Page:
Air France and British Airways in 2003 announced they would be retiring their Concorde Supersonic Jet fleets.
The decision came three years after the crash of Air France Flight 4590, in which all passengers and crew were killed.
Three Concordes, operated by British Airways, performed the Supersonic jet’s last passenger flight on 24 October 2003.
For 27 years, the Concorde, operated by British Airways and Air France, was the ultimate luxury in air travel.
It’s been 18 years since the Concorde, the world’s only commercial Supersonic jets performed its last flight on 24 October 2003. Three operated by operated by British Airways flew for the last time into London’s Heathrow Airport.
For 27 years, the Anglo-French Concorde, the world’s only commercial Supersonic aircraft, operated by British Airways and Air France, was the ultimate luxury in air travel.
First flown in 1969, the 92 to 128 passenger jet, jointly developed and manufactured by Aérospatiale and the British Aircraft Corporation (BAC), entered service in 1976 and continued flying for the next 27 years.
It was used mainly by wealthy passengers who could afford to pay a high price in exchange for the aircraft’s speed and luxury service. Air couriers also use it to carry human organs, diamonds, and currency.
A round-trip ticket price from New York to London in 1997 was $7,995 ($12,700 in 2019), which is more than 30 times the cost of the cheapest option to fly this route.
The turbojet-powered jet had a maximum speed of Mach 2.04 (1,354 mph or 2,180 km/h) at cruise altitude, which is over twice the speed of sound. In comparison, regular passenger planes travel at between 500 and 600mph.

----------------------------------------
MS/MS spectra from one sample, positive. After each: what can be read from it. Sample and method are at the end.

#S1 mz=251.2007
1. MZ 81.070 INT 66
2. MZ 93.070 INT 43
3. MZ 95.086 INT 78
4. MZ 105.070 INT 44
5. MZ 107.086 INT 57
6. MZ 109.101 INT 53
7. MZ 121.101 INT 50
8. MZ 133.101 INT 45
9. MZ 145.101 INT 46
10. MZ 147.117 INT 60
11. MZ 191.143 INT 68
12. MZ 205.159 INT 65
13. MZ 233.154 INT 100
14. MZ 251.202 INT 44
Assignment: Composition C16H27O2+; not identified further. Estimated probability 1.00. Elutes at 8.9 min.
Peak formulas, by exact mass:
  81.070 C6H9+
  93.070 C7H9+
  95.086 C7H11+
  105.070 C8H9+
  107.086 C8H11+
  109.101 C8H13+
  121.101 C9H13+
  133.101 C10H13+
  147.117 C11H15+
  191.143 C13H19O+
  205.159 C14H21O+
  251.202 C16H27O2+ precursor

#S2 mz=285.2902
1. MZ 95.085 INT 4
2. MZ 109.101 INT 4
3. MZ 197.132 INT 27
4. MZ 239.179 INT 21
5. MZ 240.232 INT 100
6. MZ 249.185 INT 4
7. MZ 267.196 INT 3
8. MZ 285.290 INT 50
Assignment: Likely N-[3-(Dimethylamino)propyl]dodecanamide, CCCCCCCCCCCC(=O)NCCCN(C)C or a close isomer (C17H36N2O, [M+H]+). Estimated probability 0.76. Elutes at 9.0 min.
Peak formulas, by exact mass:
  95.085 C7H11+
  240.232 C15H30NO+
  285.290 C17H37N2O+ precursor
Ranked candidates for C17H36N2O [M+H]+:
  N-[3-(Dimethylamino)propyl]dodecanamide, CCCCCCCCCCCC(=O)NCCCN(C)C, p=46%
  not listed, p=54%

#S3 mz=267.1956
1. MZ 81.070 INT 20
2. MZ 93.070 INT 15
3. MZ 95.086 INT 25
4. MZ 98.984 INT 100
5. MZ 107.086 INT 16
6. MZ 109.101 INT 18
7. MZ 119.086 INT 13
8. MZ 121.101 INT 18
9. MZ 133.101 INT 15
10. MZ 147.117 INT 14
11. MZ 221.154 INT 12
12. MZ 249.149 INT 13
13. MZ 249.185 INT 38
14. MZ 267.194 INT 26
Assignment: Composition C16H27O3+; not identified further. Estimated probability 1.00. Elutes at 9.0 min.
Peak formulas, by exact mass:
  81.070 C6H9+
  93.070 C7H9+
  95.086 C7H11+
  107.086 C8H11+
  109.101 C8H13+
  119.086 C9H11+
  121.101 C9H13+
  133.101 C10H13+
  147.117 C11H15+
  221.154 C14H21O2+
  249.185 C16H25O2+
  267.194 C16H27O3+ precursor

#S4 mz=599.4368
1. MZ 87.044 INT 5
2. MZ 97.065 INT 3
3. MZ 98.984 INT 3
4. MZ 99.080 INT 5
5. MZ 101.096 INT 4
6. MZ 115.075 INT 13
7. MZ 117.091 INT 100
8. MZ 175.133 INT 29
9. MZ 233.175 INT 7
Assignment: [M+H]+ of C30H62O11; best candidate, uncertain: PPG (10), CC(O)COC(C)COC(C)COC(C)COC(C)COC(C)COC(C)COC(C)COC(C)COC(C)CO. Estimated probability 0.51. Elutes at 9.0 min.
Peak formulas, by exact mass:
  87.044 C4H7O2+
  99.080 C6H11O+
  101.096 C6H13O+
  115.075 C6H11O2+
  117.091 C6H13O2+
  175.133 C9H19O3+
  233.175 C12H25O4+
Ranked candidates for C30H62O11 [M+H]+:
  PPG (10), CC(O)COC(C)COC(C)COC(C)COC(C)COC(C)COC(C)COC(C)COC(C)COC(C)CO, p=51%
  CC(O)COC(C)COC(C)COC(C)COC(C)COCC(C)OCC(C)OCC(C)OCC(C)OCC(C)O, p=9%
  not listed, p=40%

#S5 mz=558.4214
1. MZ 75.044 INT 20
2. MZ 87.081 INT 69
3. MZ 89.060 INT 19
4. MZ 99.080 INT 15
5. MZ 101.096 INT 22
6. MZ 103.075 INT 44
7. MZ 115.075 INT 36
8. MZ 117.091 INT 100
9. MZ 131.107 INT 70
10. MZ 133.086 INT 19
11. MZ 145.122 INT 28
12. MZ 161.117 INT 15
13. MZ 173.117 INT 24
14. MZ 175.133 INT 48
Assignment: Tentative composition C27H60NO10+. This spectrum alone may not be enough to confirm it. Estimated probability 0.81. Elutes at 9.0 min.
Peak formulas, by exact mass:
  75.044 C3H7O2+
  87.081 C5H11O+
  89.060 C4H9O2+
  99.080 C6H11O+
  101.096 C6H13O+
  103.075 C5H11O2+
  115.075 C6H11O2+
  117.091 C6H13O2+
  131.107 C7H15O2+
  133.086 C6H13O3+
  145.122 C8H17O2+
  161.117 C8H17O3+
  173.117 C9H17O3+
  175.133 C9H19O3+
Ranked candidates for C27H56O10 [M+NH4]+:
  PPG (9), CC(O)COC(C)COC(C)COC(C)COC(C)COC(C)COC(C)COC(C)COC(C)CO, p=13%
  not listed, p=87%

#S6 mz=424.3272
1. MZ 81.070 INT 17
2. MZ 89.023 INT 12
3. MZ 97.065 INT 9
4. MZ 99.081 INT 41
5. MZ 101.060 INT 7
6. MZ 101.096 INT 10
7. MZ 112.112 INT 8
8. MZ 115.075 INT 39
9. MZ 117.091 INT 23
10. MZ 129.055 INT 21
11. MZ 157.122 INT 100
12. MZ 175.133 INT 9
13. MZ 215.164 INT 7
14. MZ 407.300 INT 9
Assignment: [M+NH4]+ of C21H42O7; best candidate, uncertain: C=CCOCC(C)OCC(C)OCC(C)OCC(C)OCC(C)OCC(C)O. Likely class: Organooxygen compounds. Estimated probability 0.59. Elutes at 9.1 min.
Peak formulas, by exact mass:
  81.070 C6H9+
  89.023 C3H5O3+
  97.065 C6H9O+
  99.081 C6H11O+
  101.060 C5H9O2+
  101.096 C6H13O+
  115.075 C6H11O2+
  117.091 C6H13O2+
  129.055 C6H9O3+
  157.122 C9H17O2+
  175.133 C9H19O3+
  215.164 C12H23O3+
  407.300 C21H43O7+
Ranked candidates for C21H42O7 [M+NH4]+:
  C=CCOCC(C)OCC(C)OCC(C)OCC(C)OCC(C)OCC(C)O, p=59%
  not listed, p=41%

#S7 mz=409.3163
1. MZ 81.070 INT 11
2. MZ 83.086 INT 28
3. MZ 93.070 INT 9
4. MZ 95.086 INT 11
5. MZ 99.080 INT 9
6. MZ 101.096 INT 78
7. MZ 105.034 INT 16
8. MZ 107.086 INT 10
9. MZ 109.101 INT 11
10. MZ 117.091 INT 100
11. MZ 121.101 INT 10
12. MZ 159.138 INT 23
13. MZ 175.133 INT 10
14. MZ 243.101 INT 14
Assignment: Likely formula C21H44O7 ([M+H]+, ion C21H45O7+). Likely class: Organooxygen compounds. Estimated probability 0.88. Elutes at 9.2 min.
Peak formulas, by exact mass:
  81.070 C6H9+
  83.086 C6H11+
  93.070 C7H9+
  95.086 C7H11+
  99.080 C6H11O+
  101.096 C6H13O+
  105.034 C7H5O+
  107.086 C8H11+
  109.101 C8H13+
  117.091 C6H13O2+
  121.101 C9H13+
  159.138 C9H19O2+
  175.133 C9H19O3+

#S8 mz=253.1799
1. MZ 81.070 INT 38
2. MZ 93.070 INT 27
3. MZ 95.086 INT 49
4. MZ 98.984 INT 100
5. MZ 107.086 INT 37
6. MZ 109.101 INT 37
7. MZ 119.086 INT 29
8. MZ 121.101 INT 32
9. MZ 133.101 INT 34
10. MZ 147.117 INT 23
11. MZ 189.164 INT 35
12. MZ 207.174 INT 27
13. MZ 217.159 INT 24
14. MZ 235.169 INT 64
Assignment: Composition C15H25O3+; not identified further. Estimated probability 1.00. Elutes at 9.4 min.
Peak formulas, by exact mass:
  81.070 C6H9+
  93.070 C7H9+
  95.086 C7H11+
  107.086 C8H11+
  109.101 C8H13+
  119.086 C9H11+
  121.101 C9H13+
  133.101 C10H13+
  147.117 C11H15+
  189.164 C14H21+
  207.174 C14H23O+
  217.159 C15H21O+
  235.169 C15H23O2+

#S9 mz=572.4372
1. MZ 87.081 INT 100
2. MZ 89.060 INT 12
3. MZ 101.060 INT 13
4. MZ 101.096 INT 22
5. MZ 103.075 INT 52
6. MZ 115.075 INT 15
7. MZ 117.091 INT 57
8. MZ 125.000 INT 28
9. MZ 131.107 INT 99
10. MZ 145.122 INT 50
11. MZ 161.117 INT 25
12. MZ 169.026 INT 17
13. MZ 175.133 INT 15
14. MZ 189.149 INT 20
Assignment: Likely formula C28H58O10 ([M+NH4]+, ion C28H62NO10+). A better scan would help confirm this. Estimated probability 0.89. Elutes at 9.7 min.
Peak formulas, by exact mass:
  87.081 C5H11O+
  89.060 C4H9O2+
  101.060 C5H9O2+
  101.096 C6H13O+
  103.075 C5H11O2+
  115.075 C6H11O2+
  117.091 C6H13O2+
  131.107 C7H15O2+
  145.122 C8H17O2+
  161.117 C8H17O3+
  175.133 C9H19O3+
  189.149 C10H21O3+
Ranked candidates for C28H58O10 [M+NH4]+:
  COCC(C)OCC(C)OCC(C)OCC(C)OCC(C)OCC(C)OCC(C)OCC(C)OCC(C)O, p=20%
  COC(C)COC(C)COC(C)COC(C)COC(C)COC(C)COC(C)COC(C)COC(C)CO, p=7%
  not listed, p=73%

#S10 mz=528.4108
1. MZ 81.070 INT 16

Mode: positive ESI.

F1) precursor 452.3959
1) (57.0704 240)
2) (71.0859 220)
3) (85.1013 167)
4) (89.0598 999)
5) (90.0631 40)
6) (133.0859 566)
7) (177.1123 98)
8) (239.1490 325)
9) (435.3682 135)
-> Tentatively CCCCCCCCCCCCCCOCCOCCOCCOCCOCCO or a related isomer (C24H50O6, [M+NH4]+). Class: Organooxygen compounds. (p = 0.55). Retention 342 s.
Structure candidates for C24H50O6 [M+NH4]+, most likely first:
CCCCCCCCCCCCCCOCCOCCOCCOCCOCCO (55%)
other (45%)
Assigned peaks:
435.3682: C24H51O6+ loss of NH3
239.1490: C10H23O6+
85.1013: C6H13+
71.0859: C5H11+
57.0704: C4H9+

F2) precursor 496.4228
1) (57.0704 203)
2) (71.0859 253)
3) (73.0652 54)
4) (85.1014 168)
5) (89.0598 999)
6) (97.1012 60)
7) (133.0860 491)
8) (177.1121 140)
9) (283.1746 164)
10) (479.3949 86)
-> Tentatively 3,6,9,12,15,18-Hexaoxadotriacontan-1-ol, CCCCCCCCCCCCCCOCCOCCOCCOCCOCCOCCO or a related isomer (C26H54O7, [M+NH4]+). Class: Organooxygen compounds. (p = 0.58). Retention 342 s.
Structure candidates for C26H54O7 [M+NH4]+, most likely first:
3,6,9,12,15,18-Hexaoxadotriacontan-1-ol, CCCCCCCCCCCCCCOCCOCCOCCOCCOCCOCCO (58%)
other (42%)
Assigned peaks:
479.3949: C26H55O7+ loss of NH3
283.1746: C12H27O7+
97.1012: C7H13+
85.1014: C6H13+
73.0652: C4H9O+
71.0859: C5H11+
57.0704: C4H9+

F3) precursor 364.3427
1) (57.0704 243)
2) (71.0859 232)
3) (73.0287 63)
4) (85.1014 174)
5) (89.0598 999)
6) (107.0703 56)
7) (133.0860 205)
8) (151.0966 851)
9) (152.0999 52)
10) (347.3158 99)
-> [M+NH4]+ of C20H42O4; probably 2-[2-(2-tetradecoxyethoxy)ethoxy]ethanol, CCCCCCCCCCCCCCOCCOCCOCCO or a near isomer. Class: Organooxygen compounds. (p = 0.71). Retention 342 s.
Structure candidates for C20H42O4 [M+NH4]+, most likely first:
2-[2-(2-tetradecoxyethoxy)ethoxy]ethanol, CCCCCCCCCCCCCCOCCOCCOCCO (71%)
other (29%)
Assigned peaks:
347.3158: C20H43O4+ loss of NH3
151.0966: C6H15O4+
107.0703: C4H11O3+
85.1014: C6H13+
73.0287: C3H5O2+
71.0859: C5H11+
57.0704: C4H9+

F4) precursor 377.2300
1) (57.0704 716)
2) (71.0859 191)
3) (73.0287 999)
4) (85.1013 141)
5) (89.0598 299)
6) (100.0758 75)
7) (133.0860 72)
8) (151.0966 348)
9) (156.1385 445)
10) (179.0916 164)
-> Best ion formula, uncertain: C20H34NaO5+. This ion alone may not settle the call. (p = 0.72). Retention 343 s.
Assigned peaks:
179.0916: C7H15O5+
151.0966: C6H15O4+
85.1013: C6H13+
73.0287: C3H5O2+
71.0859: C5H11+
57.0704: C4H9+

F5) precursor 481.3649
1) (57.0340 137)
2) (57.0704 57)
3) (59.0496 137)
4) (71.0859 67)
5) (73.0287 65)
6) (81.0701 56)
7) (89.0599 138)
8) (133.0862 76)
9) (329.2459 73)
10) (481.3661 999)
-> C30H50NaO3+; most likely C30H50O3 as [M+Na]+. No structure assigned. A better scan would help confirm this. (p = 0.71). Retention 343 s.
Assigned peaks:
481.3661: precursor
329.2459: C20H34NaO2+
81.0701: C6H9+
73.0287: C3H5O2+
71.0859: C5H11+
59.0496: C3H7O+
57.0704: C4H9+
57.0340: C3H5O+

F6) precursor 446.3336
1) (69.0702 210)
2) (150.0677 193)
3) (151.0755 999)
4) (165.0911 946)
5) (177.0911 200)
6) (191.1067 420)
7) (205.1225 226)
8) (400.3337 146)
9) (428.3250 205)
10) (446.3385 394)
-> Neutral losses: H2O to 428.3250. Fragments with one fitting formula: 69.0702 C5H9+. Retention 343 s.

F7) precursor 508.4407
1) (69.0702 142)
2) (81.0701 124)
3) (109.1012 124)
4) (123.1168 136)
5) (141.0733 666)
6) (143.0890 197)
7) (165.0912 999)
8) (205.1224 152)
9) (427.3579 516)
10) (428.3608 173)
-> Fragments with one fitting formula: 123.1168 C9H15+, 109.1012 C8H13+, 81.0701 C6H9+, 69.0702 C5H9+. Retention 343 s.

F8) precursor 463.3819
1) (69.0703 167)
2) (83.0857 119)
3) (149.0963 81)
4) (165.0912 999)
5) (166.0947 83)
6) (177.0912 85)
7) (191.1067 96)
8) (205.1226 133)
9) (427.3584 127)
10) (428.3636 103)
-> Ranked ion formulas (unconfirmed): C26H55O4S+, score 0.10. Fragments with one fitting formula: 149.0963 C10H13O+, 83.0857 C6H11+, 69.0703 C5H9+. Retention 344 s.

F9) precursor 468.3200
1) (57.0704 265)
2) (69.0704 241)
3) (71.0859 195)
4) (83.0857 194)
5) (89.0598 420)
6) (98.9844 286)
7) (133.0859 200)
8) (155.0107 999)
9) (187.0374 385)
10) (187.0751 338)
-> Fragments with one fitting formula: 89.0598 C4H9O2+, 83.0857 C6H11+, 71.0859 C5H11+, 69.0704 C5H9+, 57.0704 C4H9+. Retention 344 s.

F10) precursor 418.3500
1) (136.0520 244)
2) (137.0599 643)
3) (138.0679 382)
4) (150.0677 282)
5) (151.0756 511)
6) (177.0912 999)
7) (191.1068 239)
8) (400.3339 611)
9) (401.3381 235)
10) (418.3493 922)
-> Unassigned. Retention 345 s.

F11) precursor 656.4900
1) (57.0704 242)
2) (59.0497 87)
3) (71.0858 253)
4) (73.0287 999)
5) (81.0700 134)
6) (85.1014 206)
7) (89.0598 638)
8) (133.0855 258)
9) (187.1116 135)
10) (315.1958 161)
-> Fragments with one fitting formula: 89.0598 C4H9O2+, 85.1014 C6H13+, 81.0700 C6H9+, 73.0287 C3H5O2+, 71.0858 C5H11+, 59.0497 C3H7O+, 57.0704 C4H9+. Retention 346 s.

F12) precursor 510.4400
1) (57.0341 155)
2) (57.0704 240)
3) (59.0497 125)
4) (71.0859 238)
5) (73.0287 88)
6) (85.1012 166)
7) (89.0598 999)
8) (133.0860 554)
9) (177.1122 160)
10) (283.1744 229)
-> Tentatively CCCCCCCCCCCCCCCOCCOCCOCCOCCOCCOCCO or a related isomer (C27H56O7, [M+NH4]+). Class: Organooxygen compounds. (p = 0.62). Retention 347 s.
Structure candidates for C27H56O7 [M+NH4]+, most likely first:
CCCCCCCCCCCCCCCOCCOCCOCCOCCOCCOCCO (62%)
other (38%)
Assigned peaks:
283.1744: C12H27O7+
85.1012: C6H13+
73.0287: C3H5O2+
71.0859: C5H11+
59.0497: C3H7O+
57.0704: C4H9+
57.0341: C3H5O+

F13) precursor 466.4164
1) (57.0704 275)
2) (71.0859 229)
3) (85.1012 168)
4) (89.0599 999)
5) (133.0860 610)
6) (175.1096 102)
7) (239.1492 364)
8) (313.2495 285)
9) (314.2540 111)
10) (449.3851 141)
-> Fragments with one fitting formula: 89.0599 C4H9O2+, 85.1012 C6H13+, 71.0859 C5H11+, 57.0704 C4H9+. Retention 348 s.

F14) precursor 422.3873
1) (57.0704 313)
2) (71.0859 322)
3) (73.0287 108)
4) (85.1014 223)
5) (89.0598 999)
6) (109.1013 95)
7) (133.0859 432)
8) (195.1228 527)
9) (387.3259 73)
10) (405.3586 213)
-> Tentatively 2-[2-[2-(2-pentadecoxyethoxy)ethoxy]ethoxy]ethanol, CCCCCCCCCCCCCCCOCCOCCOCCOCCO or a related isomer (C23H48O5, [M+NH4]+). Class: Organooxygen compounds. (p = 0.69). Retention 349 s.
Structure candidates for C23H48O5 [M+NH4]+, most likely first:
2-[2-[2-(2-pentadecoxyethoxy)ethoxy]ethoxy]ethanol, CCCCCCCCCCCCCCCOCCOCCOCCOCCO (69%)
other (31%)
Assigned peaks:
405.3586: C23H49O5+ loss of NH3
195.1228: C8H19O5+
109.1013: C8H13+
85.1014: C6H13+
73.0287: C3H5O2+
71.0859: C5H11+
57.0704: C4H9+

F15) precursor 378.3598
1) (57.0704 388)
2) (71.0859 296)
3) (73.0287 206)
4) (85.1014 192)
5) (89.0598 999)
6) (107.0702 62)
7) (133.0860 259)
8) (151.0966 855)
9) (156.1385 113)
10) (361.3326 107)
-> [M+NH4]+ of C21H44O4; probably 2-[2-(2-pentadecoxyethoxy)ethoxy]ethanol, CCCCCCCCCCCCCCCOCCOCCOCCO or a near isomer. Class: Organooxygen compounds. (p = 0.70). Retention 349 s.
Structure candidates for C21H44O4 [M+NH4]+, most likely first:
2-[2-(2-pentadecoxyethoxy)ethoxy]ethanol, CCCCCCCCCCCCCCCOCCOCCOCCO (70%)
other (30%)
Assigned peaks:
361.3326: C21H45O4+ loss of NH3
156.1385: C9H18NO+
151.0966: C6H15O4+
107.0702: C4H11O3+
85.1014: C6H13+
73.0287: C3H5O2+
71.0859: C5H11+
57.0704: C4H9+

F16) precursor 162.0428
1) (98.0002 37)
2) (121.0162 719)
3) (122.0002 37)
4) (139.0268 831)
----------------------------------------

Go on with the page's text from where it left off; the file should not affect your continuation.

Hear (Video) Concorde’s Thunderous Sonic Boom Sound When It Flies Faster Than The Speed of Sound
Till date, the fastest transatlantic crossing belongs to British Airways Concorde jet. The supersonic aircraft flew from New York to London in just “2 hours 52 minutes” and 59 seconds, on February 7th 1996, hitting a top speed of 1,350mph. Normally, it takes a little over seven hours to complete the route with subsonic aircraft.
On 25 July 2000, Air France Flight 4590 crashed soon after takeoff in Paris, erupting into flames, killing all 100 passengers and nine crew members on board as well as four people on the ground.
According to reports, the accident was caused by a piece of titanium that had fallen from another aircraft, which shredded one of the Concorde’s tyres, propelling rubber into the fuel tanks and sparking a fire. The crash was the only fatal accident involving Concorde.
Three years later the accident, Air France and British Airways announced they would be retiring their Concorde fleets. Both carriers, the only airlines to purchase and fly Concorde, blamed low passenger numbers as well as rising maintenance costs.
Of the 20 aircraft built, 18 remain in good condition. Many of them are on display at museums in the United Kingdom, France, the United States, Germany and Barbados.